Mosquitoes in Western Australia can transmit Ross River and Barmah Forest viruses most commonly. If you are travelling north, Kunjin and Murray Valley encephalitis can also be transmitted but not as commonly. There is no vaccine or cure for mosquito-borne diseases, so the one way we can protect ourselves is to avoid being bitten. If you are concerned that you or your family has contracted any of these viruses please seek medical advice.
Problem Areas Tips for Reducing Mosquito Breeding Pot plant drip trays, bird baths, pet’s water bowls Empty and clean thoroughly weekly Gutters Clean out any debris that may cause water pooling Dirty and stagnant swimming pools Properly maintain swimming pool chemical levels and clean out debris often. Wading pools Empty daily and refill when required Garden ponds Put fish, such as goldfish and koi, in your garden ponds to eat mosquito larvae and ensure the edges of the pond are free of vegetation Rainwater and septic tank openings Cover rainwater and septic tank openings with mosquito proof mesh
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Rats are a major risk to the health of the community. They can assist in the transmission of a number of diseases.
Signs of Rat Activity
- Droppings (12mm to 18mm long)
- Debris such as snail shells with the sides eaten out, almond shells, cape lilac berries, chop bones, etc. left in the corners of sheds, under homes and other secluded spots
- Signs of fruit and vegetables having been eaten
- Greasy rub marks along paths they travel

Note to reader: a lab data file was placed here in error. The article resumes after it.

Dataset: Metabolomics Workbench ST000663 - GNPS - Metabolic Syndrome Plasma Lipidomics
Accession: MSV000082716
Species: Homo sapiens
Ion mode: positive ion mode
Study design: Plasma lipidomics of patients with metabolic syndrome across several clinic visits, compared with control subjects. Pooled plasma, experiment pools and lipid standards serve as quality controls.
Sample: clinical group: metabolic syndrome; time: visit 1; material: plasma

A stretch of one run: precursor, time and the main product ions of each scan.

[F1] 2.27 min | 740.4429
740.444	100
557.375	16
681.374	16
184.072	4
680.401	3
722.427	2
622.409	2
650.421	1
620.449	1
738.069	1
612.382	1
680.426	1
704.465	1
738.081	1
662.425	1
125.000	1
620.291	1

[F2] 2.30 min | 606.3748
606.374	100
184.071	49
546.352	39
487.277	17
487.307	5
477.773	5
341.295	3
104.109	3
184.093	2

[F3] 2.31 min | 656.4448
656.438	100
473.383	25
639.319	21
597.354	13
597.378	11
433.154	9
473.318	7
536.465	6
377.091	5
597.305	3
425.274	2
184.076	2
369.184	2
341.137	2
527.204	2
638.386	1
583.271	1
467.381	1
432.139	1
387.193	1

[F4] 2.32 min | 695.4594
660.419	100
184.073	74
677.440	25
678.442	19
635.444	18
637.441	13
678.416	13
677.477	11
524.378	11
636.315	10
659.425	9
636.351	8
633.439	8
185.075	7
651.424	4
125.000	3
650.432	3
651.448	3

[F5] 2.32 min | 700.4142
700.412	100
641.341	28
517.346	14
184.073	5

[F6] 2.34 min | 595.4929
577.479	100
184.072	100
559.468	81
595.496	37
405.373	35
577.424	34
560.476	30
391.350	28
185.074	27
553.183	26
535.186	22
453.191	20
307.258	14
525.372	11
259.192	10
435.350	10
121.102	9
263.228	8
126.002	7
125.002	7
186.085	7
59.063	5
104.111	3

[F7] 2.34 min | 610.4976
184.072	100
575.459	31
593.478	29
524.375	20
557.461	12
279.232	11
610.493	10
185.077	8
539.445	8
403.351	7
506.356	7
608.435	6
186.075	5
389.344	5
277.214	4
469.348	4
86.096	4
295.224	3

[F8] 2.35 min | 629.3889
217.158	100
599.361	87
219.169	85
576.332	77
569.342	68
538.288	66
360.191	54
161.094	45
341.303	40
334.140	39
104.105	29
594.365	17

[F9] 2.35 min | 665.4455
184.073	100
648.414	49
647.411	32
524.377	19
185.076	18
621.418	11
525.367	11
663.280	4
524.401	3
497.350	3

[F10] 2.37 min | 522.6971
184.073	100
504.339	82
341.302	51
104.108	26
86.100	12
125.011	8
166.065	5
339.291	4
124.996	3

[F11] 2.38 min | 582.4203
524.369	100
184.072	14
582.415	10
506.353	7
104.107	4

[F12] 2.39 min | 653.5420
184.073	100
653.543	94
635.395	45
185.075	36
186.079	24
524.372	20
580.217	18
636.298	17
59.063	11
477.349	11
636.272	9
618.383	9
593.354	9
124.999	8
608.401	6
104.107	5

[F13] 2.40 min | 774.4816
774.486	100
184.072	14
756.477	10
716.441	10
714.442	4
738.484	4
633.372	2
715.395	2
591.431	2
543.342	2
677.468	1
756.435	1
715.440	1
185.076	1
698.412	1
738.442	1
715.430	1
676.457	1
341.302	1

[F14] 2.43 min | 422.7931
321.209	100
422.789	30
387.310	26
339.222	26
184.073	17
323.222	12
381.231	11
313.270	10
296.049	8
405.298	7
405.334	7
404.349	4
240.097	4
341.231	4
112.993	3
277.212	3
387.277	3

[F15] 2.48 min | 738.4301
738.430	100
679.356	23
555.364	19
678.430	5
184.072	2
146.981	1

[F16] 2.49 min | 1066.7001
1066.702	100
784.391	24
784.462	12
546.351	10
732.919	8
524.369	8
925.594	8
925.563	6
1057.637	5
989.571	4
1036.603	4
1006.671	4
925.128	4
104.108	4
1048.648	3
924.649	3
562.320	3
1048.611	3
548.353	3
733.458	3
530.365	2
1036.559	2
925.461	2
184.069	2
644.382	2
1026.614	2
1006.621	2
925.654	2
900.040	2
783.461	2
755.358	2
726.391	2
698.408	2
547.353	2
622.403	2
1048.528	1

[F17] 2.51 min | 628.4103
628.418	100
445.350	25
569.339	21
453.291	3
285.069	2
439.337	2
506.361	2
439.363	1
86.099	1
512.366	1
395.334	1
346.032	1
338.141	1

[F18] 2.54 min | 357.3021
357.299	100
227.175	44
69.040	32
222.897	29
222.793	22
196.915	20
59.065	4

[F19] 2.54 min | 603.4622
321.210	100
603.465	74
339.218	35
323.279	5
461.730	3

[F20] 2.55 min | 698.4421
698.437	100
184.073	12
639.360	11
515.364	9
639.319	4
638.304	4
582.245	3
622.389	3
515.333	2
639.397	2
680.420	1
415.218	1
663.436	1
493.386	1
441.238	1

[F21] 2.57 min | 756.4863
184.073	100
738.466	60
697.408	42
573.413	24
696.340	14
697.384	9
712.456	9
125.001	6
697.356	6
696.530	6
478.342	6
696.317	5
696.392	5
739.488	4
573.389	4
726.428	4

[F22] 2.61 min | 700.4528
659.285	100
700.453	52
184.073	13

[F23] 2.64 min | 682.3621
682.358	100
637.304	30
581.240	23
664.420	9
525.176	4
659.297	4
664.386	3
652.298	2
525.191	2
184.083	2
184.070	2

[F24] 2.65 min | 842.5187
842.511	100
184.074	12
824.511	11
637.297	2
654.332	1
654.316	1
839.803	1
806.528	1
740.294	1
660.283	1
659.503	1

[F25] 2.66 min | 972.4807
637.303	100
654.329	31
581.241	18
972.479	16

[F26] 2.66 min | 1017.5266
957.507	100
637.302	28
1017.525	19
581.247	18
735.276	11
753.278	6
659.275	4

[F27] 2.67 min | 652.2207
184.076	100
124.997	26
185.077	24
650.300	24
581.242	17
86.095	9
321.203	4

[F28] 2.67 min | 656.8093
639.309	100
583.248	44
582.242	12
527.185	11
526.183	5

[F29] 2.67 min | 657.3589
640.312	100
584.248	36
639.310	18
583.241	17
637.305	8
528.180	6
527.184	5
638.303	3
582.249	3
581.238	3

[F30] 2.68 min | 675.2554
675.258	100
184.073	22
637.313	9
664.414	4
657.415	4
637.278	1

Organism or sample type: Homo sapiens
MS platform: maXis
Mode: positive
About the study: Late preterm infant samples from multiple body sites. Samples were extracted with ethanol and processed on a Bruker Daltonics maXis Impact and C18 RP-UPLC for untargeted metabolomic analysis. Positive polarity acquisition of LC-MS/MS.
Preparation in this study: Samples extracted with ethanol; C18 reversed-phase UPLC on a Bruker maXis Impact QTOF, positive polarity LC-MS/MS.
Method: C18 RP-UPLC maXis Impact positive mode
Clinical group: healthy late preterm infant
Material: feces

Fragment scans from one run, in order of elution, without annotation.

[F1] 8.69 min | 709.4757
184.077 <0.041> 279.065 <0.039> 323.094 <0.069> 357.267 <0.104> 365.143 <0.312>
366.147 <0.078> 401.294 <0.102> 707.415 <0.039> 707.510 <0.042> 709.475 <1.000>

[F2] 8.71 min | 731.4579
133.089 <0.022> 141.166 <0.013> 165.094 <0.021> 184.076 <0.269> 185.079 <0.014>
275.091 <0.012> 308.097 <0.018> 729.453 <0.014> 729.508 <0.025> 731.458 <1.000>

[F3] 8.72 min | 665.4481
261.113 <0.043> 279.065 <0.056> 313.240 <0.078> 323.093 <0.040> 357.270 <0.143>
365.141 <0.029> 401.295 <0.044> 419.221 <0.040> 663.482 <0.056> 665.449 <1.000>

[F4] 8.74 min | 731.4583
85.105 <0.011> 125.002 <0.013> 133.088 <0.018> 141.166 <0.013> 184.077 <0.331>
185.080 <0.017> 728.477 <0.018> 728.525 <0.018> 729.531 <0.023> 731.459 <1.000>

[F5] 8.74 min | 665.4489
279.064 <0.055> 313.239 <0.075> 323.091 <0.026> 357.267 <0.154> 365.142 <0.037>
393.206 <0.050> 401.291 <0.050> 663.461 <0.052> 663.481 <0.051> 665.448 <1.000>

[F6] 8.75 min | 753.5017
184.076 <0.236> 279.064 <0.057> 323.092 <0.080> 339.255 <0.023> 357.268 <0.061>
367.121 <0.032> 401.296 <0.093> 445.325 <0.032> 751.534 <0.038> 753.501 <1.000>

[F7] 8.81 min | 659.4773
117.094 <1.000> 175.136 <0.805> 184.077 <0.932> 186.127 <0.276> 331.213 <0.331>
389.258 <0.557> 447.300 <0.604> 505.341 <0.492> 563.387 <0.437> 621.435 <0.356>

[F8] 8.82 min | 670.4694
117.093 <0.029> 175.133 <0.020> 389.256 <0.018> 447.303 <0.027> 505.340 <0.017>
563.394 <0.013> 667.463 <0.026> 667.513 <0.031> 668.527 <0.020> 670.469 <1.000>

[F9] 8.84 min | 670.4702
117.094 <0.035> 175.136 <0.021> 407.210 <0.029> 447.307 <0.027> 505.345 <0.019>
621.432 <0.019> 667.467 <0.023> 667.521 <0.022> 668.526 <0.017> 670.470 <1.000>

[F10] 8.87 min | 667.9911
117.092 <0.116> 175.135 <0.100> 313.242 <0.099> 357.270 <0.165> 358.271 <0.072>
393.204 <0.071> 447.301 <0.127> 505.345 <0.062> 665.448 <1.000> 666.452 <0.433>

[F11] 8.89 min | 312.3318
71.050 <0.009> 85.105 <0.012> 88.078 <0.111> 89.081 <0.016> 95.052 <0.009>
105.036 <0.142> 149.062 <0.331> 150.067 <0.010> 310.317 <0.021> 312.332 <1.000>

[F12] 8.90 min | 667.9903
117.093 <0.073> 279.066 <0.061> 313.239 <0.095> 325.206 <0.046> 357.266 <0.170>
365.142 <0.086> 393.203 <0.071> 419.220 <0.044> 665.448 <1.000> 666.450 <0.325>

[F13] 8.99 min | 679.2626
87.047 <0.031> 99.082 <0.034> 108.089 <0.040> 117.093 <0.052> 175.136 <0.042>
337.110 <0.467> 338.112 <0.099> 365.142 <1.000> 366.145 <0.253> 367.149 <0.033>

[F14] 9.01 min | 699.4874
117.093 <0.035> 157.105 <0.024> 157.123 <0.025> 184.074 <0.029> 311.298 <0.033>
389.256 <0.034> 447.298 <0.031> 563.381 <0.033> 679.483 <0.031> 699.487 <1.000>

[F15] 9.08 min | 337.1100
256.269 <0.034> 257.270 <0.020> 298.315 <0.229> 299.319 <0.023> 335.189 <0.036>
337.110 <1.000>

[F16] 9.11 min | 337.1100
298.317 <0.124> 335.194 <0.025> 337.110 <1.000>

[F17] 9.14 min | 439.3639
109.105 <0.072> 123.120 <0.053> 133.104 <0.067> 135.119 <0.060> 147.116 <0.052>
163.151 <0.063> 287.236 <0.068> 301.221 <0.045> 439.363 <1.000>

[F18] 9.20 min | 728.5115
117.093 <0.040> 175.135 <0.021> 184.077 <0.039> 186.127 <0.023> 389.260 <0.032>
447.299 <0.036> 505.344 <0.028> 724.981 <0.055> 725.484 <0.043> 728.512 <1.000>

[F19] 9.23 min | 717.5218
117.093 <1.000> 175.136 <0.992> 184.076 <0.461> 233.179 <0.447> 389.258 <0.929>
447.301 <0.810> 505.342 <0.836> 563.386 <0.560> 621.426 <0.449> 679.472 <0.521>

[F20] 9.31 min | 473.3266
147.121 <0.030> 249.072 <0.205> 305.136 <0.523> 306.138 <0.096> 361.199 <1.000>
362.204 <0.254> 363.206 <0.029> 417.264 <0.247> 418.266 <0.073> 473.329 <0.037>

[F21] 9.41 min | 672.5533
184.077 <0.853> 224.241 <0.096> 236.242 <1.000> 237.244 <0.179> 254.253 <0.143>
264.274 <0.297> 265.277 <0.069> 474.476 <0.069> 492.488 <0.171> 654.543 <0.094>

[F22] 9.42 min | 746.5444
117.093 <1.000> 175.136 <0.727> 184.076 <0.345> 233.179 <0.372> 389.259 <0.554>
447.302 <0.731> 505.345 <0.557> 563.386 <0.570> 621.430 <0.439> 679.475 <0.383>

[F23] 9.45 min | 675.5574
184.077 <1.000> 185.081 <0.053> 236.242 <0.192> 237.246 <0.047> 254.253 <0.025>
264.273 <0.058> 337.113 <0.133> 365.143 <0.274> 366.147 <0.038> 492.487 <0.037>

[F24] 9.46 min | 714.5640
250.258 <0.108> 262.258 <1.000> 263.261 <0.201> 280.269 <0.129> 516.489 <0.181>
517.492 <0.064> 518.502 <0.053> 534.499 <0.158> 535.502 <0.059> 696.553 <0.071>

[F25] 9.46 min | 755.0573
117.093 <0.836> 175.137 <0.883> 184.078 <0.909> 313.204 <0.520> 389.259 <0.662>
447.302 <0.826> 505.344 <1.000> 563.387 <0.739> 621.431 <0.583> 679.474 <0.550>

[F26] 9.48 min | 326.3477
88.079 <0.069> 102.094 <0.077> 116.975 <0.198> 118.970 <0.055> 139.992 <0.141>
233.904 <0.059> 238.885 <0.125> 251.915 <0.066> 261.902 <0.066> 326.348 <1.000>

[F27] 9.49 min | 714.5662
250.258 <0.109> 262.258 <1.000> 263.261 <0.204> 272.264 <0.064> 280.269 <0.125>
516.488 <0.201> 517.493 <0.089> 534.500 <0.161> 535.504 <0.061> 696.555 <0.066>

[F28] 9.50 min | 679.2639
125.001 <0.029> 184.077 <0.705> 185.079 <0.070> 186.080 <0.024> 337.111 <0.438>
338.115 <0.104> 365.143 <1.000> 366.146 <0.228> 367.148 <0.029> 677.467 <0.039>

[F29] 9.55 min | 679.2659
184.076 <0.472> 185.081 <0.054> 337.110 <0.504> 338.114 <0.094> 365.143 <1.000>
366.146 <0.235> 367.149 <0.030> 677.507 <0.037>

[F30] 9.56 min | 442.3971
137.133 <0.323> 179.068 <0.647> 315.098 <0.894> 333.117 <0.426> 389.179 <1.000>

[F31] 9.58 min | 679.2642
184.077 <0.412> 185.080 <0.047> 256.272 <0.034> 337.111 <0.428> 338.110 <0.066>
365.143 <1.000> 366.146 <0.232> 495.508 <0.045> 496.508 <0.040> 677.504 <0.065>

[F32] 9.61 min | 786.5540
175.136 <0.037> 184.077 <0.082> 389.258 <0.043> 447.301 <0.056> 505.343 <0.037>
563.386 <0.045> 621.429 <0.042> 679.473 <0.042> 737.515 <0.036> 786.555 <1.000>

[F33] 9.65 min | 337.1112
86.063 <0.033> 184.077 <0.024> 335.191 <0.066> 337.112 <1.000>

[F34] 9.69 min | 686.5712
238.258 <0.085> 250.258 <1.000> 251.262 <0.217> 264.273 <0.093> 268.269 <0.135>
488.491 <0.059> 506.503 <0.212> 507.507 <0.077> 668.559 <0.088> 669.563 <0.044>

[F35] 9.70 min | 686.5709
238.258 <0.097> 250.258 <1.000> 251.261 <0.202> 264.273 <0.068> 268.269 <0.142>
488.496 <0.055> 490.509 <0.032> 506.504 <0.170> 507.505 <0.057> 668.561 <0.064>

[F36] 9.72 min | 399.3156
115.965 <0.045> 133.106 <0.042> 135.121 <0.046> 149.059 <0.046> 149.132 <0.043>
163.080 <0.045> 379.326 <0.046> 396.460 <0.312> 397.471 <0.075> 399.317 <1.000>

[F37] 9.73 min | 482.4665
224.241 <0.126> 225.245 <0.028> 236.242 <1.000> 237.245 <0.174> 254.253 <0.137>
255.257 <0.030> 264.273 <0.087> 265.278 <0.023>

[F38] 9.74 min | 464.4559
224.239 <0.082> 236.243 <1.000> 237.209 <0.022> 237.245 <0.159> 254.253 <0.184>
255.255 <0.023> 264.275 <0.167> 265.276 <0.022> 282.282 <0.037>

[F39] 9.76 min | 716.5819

- Burrow holes around buildings
- Signs of gnawing damage
- Pet dogs, cats, birds being more excitable than usual
- Squeaking, gnawing or movement noises in walls, cupboard and ceilings and under floors
Rats can be discouraged and controlled by denying them food and shelter. A few simple precautions will prevent or help get rid of them:
- Store firewood away from the sides of sheds and fences and keep it well clear of the ground
- Regularly remove or limit garden waste or other disused material in sheds or aroundyour yard
- Remove fruit and nuts from trees or vines at the end of the season
- Block holes and other potential access points around all buildings
- Keep pet food dishes clean and store bulk pet food supplies in a manner which denies access to rats
- Rubbish bins and compost containers should be well maintained and free from holes
- Meat scraps must never be composted
- Thoroughly examine your property to ensure you have discouraged rats from making your home their home
Getting Rid of Rats
Poison baits are the most successful way of destroying rats. Many brands are available in retail shops. It is important to read the manufacturer’s instructions carefully and check baits regularly to ensure they are not accessible to children or pets and to see whether rats have been eating them.
The old-fashioned spring ‘back break’ trap is still the best trap for home use. However there is now available a plastic capture box which may also be used. Try different types of bait such as bacon, fish, nuts, peanut butter, apple, pumpkin seed or sausage. The City of Melville provides a limited amount of free rat bait to residents to assist with the destruction of rodents. You can obtain free sachets of rat bait from reception at the Civic Centre.
For more information on rats download the Facts on Rats Environmental Health Guide.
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Bees or Wasps